• They respect the cultural and family differences students bring to their classroom.
  • They are concerned with their students' self-concept, their motivation and the effects of learning on peer relationships.
  • NBCTs are also concerned with the development of character and civic responsibility.

2. Teachers know the subjects they teach and how to teach those subjects to students.

  • NBCTs have mastery over the subject(s) they teach. They have a deep understanding of the history, structure and real-world applications of the subject.
  • They have skill and experience in teaching it, and they are very familiar with the skills gaps and preconceptions students may bring to the subject.
  • They are able to use diverse instructional strategies to teach for understanding.

3. Teachers are responsible for managing and monitoring student learning.

  • NBCTs deliver effective instruction. They move fluently through a range of instructional techniques, keeping students motivated, engaged and focused.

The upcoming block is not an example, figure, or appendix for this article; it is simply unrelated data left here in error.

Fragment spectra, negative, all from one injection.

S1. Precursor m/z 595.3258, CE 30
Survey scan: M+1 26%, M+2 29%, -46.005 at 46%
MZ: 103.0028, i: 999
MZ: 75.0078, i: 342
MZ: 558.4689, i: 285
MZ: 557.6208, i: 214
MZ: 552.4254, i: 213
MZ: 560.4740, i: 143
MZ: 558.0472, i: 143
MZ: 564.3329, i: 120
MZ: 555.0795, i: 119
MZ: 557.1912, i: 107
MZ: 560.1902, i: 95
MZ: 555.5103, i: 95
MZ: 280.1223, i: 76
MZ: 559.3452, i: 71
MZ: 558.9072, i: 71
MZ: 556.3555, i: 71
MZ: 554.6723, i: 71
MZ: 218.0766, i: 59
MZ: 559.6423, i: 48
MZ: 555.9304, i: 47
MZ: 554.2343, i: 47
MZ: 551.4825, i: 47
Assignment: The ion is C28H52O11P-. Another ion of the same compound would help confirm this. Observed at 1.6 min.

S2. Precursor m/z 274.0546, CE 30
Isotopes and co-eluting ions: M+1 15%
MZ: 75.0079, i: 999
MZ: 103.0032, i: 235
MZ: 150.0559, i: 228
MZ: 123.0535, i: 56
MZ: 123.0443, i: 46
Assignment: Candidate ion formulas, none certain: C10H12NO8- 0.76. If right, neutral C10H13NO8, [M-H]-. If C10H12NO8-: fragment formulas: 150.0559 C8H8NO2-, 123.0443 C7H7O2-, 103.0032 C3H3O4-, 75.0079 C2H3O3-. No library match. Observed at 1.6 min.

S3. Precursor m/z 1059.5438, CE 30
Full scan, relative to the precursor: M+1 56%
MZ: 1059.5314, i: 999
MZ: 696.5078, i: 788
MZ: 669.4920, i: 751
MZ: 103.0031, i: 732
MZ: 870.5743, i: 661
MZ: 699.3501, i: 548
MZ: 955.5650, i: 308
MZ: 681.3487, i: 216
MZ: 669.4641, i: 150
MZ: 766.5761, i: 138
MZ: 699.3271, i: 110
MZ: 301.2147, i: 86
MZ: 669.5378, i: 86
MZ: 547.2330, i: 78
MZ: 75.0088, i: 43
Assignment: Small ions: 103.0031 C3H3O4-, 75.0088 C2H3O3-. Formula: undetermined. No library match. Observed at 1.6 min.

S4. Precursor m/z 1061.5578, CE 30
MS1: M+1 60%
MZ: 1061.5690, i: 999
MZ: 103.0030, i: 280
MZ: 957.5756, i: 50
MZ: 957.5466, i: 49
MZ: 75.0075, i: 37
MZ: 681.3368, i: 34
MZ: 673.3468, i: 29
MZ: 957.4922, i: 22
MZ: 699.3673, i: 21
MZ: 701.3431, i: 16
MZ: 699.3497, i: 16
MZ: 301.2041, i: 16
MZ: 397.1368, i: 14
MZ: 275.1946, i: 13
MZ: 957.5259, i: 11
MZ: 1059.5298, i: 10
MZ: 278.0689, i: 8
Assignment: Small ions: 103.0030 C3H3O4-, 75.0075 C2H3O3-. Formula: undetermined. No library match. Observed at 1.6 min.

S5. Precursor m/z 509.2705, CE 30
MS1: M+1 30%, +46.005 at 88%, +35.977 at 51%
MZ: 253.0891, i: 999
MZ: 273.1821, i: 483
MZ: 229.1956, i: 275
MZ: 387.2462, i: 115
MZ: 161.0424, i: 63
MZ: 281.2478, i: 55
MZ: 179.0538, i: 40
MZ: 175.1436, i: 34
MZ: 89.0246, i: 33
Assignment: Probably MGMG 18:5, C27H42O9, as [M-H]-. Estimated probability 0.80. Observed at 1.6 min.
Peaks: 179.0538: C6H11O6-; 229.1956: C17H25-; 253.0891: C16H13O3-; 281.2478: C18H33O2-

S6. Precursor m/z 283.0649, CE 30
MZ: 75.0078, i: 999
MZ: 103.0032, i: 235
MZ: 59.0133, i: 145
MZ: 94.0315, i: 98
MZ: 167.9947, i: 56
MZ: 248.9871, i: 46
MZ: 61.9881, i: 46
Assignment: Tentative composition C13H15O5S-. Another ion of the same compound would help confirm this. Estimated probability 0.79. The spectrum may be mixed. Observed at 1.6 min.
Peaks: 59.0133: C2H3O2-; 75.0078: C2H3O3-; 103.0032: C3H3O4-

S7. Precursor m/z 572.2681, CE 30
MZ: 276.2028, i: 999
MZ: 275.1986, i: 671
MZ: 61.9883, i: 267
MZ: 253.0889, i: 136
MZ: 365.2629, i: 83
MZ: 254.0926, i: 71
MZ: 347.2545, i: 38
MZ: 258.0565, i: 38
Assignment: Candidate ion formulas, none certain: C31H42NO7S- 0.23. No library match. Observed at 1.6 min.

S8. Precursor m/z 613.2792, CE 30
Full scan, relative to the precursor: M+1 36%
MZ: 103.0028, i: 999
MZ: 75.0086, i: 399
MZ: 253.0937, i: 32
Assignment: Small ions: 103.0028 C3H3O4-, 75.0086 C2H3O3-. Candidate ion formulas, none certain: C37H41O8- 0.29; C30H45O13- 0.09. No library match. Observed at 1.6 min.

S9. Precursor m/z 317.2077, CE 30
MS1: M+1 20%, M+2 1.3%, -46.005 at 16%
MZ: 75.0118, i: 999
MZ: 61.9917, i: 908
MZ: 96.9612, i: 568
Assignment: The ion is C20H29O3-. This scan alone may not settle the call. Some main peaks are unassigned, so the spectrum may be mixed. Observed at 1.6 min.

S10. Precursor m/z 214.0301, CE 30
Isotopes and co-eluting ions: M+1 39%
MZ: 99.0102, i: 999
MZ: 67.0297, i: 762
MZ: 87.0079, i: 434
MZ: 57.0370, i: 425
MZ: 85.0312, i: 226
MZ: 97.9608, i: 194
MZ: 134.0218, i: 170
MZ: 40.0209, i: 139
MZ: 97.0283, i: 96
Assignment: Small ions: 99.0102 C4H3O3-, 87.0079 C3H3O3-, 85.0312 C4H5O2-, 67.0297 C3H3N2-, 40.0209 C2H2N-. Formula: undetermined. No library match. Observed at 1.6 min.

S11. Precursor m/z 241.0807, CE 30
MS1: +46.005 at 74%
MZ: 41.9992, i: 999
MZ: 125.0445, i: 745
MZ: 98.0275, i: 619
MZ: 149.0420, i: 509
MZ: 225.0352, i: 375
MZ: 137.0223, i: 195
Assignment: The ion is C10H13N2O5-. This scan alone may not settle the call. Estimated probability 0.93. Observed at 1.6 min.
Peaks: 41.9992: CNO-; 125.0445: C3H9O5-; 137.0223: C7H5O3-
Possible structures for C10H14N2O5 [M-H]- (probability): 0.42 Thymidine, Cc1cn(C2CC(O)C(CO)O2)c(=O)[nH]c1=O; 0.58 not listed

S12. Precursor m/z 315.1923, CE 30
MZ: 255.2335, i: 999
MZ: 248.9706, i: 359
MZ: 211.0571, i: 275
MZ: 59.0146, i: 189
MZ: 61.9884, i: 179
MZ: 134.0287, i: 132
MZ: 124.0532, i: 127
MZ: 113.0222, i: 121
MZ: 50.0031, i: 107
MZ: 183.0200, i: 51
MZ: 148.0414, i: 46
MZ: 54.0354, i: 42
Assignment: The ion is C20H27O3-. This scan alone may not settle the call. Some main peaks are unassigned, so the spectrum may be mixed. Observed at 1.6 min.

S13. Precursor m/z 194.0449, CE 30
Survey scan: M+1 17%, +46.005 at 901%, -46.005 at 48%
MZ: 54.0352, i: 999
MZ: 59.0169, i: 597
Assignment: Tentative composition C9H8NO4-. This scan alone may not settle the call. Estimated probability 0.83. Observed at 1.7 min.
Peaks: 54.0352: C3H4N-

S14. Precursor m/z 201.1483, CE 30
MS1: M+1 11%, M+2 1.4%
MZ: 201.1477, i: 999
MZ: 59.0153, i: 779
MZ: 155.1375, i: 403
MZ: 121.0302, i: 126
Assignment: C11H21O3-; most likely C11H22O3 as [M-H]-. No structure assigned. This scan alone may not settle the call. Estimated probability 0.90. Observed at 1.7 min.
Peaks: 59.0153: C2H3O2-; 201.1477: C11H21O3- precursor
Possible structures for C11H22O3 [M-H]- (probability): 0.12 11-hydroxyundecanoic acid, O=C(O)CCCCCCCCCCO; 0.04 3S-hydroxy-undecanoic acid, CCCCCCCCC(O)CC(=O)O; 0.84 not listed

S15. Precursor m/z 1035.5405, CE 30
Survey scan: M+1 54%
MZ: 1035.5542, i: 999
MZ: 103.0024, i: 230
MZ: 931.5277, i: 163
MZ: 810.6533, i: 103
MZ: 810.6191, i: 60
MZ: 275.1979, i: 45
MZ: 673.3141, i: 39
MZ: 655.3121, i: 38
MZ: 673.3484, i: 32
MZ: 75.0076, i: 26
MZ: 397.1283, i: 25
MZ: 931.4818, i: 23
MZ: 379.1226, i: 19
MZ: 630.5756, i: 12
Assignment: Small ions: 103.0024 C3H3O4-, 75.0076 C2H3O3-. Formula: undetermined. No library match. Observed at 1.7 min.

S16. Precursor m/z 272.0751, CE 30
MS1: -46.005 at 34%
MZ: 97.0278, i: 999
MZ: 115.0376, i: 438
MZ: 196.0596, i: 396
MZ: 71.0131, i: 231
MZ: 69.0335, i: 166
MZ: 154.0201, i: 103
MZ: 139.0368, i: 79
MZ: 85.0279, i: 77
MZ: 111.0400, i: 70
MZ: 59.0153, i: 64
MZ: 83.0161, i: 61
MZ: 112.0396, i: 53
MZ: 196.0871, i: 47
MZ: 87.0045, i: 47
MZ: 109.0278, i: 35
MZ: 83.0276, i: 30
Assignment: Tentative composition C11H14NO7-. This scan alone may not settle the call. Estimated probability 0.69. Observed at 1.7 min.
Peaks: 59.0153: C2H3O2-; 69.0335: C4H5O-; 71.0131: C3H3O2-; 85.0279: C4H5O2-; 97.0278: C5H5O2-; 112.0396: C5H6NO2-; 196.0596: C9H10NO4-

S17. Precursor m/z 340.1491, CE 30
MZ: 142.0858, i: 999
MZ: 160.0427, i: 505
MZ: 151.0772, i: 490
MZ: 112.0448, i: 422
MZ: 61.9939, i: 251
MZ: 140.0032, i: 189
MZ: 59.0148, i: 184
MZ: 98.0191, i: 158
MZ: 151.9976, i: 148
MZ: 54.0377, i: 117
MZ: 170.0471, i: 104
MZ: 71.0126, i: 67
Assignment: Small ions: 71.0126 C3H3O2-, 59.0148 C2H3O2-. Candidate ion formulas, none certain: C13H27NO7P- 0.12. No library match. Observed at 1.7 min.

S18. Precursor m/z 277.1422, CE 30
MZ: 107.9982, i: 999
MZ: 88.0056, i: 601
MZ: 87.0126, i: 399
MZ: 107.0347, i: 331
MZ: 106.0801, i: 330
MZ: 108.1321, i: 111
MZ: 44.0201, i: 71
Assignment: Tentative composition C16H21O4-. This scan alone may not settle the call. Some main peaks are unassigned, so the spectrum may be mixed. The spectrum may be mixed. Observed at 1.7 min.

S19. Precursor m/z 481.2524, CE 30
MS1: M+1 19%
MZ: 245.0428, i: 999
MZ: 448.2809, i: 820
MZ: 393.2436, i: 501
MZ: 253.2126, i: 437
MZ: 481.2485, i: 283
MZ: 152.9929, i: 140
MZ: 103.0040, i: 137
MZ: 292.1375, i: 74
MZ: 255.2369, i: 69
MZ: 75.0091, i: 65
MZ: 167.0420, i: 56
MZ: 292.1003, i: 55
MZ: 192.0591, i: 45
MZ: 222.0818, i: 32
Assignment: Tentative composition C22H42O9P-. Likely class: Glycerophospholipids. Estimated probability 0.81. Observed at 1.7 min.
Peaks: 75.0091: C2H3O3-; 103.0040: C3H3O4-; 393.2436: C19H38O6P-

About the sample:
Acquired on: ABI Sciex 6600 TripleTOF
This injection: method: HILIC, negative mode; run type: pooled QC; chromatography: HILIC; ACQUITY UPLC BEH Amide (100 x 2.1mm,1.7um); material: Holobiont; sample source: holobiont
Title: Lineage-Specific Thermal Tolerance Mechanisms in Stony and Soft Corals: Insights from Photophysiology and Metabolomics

• They know how to engage students to ensure a disciplined learning environment, and how to organize instruction to meet instructional goals.
  • NBCTs know how to assess the progress of individual students as well as the class as a whole.
  • They use multiple methods for measuring student growth and understanding, and they can clearly explain student performance to parents.

4. Teachers think systematically about their practice and learn from experience.

  • NBCTs model what it means to be an educated person – they read, they question, they create and they are willing to try new things.
  • They are familiar with learning theories and instructional strategies and stay abreast of current issues in American education.
  • They critically examine their practice on a regular basis to deepen knowledge, expand their repertoire of skills, and incorporate new findings into their practice.